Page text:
People around the world are eating more fish. The Food and Agriculture Organization (FAO) reports that, in 2016, humanity consumed 171 million metric tons of fish, including finfish, crustaceans, and mollusks. Overall, fish accounted for about 17 percent of animal protein and 7 percent of all proteins that were consumed by the world’s population. According to the FAO, annual per capita fish consumption was around 6.5 kilograms (14 pounds) in 1950. Annual per capita consumption reached 20.3 kilograms (45 pounds) in 2016.

Wild-caught fish production rose between 1950 and 1996, from 18.71 million metric tons to 93.8 million metric tons. The annual production in wild-capture fisheries has been essentially flat, hovering around 90 million metric tons over the past two decades. Fish farming, however, has spectacularly boosted fish production.

In 1950, aquaculture produced less than a million metric tons of fish. In 2016, aquaculturists raised more than 80 million metric tons of fish—51 million metric tons on inland fish farms and 29 million metric tons at sea. With regard to wild-caught fish, the percentage of stocks fished at biologically unsustainable levels has unfortunately increased from 10 percent in 1974 to 33.1 percent in 2015, with the largest increases in the late 1970s and 1980s. From the sustainability point of view, therefore, the growth of aquaculture is largely a welcome development.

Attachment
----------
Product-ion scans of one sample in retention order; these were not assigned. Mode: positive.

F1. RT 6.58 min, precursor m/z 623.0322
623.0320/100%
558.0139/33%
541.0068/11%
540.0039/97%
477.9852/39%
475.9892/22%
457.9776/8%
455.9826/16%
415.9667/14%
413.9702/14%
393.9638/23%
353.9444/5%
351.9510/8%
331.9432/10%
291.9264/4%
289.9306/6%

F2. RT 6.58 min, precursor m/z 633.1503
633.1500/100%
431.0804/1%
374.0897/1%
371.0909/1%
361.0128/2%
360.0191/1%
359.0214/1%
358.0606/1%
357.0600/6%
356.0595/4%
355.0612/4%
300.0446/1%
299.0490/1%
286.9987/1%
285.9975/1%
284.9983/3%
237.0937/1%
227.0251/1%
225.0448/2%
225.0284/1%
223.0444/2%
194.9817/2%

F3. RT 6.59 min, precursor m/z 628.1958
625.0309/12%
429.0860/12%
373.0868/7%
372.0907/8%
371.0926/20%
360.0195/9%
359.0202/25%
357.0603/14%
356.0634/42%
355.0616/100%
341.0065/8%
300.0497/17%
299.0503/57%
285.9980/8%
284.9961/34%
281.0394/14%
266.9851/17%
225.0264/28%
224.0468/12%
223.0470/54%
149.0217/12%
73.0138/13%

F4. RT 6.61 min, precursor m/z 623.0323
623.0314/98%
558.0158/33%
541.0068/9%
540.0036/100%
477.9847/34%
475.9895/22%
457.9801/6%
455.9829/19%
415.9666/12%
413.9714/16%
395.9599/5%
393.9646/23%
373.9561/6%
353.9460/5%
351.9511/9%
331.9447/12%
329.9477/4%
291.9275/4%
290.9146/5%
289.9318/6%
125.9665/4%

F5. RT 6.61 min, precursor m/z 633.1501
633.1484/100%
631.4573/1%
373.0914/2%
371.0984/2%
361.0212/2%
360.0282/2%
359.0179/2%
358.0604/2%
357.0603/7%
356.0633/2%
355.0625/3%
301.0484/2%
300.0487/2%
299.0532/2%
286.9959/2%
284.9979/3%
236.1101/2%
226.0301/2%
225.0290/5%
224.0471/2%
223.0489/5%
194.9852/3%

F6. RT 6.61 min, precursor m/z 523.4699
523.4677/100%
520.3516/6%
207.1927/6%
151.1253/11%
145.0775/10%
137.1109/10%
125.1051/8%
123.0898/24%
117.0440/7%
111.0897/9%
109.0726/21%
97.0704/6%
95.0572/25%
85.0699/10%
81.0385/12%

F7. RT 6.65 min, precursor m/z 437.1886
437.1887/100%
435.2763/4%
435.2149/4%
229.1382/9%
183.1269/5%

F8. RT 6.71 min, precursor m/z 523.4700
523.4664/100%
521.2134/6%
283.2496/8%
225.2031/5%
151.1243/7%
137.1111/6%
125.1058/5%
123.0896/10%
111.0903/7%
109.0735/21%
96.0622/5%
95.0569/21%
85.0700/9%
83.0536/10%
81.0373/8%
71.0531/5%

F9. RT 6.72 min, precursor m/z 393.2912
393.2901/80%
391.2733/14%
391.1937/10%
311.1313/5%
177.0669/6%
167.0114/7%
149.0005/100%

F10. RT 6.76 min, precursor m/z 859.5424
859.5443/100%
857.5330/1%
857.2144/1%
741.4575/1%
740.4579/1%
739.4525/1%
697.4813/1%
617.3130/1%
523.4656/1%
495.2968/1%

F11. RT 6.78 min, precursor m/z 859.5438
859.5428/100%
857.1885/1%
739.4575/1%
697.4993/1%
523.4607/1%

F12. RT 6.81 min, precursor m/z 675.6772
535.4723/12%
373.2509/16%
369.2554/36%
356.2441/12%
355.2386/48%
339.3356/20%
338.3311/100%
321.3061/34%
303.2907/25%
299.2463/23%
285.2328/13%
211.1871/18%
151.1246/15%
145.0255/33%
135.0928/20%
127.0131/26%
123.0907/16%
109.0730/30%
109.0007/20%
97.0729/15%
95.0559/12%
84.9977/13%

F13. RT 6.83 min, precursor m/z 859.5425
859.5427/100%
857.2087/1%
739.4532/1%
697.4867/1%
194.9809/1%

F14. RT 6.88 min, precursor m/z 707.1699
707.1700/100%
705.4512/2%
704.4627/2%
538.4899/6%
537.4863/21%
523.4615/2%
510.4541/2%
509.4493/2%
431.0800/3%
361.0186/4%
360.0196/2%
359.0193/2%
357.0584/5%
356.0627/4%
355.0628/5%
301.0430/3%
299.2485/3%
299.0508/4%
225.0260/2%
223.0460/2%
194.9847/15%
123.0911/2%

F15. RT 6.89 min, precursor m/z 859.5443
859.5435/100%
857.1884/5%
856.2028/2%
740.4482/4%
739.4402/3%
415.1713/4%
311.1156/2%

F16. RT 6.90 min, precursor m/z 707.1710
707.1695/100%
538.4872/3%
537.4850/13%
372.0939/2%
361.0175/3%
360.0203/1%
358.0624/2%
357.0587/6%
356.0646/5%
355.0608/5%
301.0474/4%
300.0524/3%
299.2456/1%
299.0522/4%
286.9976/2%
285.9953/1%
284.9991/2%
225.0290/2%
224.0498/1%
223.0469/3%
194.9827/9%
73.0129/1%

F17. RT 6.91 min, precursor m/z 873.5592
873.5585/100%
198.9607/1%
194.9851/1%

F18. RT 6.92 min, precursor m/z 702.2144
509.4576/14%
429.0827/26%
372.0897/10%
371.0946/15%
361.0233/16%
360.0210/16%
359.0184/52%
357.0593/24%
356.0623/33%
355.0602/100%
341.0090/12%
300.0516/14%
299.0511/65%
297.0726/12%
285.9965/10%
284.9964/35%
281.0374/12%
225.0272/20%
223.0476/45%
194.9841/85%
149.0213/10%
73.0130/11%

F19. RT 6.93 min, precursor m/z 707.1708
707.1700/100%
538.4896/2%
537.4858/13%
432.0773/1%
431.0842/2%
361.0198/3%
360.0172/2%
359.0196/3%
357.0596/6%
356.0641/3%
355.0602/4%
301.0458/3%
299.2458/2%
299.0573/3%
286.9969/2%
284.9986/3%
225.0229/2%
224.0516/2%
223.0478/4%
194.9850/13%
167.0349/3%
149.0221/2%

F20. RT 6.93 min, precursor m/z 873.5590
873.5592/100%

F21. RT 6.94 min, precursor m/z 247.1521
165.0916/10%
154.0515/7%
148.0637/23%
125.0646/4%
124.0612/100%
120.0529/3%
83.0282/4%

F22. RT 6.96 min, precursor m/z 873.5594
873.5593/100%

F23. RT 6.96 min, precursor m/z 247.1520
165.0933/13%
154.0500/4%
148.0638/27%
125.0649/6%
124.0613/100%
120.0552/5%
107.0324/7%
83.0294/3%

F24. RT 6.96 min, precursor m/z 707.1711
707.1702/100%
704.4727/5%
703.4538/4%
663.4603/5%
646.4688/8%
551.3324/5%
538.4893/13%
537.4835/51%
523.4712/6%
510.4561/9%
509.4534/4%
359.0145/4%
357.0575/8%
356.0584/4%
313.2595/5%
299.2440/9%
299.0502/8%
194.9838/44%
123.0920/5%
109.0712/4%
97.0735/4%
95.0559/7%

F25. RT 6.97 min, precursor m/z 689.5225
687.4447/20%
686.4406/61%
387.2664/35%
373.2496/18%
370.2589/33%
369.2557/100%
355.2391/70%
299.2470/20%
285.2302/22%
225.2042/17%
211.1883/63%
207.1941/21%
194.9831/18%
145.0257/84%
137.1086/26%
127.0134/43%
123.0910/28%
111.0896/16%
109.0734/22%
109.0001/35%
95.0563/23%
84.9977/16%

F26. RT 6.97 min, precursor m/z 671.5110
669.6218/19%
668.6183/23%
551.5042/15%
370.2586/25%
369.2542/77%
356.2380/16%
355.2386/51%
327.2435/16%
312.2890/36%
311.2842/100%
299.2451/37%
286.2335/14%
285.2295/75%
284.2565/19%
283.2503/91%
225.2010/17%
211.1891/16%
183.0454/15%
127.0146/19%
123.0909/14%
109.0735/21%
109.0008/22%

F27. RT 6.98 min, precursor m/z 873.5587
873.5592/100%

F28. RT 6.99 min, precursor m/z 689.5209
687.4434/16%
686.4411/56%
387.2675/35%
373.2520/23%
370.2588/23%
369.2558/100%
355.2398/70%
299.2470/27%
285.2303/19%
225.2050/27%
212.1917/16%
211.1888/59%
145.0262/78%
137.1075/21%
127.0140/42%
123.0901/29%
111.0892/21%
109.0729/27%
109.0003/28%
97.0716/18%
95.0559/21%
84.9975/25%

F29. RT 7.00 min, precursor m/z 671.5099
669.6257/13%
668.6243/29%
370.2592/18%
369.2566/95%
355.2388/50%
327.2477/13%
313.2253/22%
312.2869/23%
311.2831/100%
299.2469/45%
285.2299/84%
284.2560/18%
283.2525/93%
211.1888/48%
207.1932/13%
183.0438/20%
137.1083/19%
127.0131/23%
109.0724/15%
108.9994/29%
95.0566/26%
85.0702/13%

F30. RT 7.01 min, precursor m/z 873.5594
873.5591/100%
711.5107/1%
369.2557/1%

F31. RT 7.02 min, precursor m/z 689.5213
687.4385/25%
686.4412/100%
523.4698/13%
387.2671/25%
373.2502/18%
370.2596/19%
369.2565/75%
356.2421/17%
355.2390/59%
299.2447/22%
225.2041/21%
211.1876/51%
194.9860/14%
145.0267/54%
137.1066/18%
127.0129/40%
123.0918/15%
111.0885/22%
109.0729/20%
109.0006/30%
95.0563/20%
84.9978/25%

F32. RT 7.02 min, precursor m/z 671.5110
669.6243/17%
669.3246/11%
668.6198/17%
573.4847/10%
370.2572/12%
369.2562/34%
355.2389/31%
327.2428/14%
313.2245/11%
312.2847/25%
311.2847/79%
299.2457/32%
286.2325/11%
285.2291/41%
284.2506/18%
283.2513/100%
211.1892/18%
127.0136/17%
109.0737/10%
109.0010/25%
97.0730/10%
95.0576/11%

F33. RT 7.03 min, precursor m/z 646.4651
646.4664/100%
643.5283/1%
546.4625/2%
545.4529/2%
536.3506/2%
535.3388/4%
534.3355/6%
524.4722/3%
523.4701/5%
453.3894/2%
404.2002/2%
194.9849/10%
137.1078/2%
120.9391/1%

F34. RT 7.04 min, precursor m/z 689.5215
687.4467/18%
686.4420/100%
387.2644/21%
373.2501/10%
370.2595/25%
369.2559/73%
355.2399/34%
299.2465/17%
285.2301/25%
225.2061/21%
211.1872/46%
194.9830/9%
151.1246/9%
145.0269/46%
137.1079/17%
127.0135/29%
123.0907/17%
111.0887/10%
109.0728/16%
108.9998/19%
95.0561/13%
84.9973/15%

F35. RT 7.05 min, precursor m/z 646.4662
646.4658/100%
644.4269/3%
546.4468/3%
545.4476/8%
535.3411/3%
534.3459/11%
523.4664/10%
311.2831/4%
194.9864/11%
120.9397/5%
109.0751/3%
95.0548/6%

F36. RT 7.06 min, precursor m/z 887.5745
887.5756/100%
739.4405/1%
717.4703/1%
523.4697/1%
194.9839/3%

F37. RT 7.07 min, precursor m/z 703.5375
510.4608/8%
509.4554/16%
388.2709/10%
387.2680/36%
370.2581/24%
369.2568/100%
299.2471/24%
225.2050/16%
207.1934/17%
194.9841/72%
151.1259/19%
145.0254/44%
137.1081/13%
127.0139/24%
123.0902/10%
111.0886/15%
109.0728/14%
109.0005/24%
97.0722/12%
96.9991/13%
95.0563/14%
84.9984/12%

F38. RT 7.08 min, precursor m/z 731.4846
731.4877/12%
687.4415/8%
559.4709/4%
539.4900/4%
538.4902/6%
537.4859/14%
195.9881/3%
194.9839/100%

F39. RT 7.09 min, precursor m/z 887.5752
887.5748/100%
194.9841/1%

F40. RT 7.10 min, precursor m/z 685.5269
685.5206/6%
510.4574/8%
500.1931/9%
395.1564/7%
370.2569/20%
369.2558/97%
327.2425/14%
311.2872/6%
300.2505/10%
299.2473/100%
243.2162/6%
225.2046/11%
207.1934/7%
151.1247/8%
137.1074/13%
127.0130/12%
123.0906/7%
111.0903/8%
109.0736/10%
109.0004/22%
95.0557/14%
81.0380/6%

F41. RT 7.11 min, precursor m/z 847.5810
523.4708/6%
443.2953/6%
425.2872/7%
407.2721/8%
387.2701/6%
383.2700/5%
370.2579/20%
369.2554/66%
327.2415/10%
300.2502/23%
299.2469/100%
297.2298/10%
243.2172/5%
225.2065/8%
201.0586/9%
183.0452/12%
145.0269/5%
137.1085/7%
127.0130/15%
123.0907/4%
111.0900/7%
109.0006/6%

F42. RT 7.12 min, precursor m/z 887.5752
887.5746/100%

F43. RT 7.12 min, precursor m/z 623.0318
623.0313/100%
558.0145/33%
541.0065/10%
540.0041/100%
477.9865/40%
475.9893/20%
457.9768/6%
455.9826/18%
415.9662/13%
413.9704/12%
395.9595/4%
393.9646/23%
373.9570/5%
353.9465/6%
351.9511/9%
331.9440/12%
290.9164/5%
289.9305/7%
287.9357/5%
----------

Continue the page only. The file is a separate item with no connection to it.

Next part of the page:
The FAO projects that total world fish production (capture plus aquaculture) will expand to reach 201 million metric tons in 2030. The major growth in production is expected to originate from aquaculture, which is projected to reach 109 million metric tons in 2030. That amounts to 37 percent growth between 2016 and 2030.